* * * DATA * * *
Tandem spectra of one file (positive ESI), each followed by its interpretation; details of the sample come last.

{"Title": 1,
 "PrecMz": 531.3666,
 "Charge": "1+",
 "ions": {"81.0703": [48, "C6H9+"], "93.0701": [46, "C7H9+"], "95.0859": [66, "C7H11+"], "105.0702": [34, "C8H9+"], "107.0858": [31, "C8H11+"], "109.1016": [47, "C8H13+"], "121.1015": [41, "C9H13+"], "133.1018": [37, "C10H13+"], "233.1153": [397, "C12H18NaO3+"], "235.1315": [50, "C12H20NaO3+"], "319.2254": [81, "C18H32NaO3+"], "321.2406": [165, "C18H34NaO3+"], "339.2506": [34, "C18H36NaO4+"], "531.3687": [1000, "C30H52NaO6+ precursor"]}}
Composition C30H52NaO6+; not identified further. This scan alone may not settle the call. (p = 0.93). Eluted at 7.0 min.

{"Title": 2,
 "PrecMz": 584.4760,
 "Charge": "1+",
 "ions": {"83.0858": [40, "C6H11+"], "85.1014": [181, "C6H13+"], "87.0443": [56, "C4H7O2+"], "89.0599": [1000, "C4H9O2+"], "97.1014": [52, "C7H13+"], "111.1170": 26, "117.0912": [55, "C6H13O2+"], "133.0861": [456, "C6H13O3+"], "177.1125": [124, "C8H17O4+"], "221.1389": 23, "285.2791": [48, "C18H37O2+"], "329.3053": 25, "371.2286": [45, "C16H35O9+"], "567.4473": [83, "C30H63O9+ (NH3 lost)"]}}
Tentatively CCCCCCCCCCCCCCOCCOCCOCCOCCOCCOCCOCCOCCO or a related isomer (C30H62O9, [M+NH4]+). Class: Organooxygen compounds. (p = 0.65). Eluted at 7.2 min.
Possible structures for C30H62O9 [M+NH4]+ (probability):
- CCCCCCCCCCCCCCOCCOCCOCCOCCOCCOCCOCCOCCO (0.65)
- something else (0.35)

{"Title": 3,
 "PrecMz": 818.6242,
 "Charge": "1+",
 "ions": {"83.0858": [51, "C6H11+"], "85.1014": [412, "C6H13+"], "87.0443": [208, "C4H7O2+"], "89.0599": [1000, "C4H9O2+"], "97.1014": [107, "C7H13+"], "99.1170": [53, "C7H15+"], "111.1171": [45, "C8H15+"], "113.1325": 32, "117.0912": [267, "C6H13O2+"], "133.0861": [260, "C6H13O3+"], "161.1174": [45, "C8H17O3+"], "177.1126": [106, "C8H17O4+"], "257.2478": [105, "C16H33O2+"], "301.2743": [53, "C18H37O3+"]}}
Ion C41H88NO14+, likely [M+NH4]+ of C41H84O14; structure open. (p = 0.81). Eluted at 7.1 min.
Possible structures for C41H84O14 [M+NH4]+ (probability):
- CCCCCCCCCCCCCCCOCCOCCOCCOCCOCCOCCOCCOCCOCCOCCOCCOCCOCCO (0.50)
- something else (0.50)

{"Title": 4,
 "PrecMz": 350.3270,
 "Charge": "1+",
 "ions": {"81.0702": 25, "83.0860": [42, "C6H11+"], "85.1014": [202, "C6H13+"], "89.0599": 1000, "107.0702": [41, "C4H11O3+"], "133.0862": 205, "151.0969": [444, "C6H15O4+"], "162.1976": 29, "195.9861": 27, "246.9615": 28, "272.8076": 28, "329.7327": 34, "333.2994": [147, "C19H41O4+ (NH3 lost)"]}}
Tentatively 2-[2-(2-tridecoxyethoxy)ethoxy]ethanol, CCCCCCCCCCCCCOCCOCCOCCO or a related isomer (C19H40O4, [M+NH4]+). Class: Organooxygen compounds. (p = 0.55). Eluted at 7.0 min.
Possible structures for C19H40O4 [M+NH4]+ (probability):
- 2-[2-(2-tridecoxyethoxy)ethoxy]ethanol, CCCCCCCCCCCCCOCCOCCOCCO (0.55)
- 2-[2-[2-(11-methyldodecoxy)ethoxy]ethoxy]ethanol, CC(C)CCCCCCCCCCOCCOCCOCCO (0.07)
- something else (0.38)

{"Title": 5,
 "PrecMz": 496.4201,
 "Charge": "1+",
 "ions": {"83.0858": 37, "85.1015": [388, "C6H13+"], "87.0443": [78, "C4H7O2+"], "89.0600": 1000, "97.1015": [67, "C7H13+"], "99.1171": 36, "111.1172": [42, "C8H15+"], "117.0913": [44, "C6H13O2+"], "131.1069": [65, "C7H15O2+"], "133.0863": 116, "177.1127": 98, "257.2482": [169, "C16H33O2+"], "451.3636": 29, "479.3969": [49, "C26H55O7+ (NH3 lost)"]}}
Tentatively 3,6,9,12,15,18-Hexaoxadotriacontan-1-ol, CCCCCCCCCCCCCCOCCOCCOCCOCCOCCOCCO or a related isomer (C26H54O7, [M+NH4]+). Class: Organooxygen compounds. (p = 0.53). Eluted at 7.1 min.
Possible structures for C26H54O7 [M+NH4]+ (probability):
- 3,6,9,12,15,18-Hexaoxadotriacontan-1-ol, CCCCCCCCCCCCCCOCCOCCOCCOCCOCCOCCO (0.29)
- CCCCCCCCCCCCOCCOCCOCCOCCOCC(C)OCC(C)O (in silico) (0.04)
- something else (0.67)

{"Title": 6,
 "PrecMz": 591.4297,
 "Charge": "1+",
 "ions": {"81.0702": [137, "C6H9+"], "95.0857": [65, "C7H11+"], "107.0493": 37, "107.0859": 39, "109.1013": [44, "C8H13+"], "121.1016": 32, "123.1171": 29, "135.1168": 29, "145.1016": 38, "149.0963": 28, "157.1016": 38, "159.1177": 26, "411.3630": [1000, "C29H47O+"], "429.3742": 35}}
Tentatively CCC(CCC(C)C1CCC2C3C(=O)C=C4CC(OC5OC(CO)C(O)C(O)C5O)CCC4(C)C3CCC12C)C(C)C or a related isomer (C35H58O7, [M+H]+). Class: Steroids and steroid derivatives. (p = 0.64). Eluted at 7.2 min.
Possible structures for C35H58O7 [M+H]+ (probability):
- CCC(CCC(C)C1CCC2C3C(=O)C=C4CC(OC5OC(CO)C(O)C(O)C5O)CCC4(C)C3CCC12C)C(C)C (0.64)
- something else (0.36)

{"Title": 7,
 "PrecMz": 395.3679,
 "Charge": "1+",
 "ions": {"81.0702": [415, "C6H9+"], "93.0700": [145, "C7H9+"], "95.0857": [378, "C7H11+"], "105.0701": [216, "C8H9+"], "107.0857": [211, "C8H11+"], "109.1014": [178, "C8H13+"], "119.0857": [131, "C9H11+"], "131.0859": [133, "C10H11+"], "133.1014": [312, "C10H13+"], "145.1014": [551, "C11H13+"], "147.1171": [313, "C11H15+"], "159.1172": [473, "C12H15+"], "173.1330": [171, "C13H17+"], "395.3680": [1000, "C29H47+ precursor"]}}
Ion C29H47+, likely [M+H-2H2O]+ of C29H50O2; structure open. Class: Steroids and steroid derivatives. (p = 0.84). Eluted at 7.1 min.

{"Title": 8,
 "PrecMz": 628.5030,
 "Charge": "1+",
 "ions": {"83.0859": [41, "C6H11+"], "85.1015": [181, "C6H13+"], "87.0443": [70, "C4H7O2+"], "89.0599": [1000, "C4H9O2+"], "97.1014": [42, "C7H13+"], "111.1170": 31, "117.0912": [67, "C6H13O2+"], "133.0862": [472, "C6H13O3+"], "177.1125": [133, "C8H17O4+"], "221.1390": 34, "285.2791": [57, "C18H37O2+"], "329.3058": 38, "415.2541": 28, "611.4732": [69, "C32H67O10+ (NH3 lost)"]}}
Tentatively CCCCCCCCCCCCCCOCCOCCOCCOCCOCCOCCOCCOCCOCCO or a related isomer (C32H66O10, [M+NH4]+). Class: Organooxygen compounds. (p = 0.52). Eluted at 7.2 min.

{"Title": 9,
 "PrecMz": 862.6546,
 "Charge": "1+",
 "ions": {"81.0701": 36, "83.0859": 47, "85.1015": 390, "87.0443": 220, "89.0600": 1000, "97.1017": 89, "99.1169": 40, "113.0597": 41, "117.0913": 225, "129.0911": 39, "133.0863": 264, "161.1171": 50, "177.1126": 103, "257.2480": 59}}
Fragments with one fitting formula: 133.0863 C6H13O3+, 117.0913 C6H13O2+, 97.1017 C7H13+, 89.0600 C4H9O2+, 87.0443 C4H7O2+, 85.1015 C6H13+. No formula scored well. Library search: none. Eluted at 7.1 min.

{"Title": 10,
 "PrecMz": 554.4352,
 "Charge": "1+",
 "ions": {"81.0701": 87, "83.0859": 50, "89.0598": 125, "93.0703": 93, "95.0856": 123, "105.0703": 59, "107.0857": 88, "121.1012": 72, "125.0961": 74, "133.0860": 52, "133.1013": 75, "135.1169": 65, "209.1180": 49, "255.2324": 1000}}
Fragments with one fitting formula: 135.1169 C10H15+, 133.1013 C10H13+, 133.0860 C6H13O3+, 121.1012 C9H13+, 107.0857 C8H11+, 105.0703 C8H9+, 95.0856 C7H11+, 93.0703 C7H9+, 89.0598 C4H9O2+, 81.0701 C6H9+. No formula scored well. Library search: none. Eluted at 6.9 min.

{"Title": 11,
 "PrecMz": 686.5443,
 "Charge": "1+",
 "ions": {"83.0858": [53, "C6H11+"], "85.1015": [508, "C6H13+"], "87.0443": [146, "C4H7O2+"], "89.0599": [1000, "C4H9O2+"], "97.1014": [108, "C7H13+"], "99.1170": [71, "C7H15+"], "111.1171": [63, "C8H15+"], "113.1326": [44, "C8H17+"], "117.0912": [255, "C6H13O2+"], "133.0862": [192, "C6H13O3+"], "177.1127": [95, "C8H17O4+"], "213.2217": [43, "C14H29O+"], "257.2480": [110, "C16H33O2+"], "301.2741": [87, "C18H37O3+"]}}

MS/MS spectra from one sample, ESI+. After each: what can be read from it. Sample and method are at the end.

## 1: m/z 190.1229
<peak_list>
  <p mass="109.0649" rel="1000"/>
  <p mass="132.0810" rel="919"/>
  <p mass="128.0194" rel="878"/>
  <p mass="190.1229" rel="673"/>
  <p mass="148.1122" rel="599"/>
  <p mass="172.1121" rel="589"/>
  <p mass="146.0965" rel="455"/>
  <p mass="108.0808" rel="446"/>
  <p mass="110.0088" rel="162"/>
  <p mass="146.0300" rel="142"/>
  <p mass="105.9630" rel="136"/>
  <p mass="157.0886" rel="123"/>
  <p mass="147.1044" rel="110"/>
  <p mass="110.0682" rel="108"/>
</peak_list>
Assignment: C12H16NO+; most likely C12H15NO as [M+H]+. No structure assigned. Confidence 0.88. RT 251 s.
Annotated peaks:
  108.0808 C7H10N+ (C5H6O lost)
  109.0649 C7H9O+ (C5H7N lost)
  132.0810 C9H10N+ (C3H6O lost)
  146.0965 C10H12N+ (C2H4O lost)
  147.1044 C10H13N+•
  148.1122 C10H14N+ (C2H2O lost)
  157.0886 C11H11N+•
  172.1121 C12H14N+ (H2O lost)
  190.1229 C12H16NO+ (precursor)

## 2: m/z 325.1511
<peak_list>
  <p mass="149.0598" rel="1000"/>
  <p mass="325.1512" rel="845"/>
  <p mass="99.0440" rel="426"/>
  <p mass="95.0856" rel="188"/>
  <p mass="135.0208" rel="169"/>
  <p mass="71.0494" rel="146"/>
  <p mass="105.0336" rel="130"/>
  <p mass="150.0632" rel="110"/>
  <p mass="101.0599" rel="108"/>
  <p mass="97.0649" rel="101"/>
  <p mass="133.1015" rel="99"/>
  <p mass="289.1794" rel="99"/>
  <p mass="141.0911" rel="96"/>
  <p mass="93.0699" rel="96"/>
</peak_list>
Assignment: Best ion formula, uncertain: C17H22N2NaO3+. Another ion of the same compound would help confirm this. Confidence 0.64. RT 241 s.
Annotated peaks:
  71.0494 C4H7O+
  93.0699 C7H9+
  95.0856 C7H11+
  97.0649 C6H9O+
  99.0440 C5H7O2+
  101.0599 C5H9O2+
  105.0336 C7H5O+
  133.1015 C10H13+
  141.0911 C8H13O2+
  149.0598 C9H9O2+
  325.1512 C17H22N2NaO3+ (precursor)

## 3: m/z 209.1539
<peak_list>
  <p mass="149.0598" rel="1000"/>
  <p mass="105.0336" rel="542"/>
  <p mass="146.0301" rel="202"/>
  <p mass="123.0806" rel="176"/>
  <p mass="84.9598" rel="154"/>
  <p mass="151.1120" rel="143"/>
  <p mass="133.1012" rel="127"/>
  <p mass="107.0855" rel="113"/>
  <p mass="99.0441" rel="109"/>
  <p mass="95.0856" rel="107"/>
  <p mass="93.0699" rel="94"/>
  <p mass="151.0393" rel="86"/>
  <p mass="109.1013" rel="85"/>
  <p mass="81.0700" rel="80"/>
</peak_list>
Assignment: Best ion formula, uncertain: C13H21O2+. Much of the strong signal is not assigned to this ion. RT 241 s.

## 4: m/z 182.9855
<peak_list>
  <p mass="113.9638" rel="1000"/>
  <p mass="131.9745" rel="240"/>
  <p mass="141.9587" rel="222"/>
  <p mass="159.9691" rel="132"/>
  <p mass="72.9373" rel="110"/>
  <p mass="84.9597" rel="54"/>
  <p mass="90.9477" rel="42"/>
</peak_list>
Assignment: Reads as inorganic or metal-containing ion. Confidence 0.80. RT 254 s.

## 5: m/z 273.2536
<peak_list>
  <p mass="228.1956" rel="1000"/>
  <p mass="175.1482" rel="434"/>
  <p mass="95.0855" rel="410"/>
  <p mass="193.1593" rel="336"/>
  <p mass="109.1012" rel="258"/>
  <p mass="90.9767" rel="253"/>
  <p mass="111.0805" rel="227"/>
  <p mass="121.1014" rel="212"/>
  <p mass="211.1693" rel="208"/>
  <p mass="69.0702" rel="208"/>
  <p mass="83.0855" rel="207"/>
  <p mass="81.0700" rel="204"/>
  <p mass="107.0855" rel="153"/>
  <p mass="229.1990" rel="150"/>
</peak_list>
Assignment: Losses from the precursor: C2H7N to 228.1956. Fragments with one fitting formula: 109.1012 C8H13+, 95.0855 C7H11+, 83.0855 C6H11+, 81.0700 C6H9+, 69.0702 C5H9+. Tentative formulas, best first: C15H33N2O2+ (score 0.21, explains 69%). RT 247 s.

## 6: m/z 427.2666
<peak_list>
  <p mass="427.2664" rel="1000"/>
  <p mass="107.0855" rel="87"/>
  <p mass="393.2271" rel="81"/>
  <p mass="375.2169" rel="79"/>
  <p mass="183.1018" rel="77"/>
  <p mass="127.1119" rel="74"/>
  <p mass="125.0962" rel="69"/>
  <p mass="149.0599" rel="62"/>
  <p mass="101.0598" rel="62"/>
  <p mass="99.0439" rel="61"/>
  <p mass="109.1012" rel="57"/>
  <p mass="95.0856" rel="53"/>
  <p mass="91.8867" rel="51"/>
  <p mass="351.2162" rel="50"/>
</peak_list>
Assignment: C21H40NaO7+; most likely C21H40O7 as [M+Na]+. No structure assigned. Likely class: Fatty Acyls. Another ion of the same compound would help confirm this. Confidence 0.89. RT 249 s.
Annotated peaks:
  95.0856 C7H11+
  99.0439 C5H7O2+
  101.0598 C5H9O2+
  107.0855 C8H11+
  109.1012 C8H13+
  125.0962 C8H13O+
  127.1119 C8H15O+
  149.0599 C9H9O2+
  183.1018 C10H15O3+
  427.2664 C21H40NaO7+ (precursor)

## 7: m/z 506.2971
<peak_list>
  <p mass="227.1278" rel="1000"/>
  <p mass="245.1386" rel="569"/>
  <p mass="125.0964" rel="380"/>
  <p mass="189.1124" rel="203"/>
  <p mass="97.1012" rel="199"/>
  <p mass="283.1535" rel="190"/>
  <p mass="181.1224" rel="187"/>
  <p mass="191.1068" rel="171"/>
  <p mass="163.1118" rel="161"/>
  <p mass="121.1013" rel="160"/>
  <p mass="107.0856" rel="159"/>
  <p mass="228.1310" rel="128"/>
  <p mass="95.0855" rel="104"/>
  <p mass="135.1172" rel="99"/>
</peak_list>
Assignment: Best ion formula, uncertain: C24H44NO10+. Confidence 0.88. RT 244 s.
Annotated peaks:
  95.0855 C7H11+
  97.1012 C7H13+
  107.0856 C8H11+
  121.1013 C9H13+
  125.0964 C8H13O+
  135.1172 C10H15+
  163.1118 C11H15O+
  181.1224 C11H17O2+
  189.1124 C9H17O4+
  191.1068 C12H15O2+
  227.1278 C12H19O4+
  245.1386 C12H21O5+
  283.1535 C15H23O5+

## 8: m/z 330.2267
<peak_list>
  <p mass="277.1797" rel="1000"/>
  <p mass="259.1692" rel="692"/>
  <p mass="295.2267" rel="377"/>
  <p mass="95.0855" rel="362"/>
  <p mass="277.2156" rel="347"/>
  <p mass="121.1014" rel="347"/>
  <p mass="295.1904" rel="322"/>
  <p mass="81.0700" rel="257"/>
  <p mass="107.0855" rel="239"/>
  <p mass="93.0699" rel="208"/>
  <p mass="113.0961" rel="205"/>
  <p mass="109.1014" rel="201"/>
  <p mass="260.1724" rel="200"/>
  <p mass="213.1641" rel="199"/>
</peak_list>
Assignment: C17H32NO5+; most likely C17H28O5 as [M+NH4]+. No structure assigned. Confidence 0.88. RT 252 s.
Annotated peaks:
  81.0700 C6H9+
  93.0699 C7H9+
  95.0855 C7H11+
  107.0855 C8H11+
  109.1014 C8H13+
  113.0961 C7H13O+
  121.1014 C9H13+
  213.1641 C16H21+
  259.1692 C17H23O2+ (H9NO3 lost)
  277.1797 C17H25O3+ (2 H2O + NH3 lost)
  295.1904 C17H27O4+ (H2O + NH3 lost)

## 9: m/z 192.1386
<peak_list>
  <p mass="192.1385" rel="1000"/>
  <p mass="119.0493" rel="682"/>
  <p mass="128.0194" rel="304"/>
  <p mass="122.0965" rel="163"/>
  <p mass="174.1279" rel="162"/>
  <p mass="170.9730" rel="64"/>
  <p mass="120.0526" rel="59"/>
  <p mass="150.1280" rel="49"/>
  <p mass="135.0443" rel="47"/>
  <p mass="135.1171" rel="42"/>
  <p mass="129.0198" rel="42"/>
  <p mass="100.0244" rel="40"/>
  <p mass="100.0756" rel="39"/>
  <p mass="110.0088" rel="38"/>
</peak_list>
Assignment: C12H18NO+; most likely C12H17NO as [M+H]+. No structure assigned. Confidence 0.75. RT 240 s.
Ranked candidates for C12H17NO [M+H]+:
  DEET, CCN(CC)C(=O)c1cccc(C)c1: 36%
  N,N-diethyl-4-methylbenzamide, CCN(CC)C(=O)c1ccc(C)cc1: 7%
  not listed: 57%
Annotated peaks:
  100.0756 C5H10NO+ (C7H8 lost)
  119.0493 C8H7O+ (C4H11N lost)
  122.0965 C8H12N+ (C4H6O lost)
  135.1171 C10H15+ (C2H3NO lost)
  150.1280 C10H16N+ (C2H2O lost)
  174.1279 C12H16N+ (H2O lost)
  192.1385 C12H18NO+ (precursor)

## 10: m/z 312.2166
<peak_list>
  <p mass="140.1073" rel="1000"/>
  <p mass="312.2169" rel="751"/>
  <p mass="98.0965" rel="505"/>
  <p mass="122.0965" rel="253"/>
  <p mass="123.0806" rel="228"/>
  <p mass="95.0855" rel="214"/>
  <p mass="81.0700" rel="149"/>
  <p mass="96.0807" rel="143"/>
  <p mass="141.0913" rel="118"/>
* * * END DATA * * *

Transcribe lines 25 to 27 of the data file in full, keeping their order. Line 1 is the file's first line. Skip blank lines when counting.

 "Charge": "1+",
 "ions": {"81.0702": 25, "83.0860": [42, "C6H11+"], "85.1014": [202, "C6H13+"], "89.0599": 1000, "107.0702": [41, "C4H11O3+"], "133.0862": 205, "151.0969": [444, "C6H15O4+"], "162.1976": 29, "195.9861": 27, "246.9615": 28, "272.8076": 28, "329.7327": 34, "333.2994": [147, "C19H41O4+ (NH3 lost)"]}}
Tentatively 2-[2-(2-tridecoxyethoxy)ethoxy]ethanol, CCCCCCCCCCCCCOCCOCCOCCO or a related isomer (C19H40O4, [M+NH4]+). Class: Organooxygen compounds. (p = 0.55). Eluted at 7.0 min.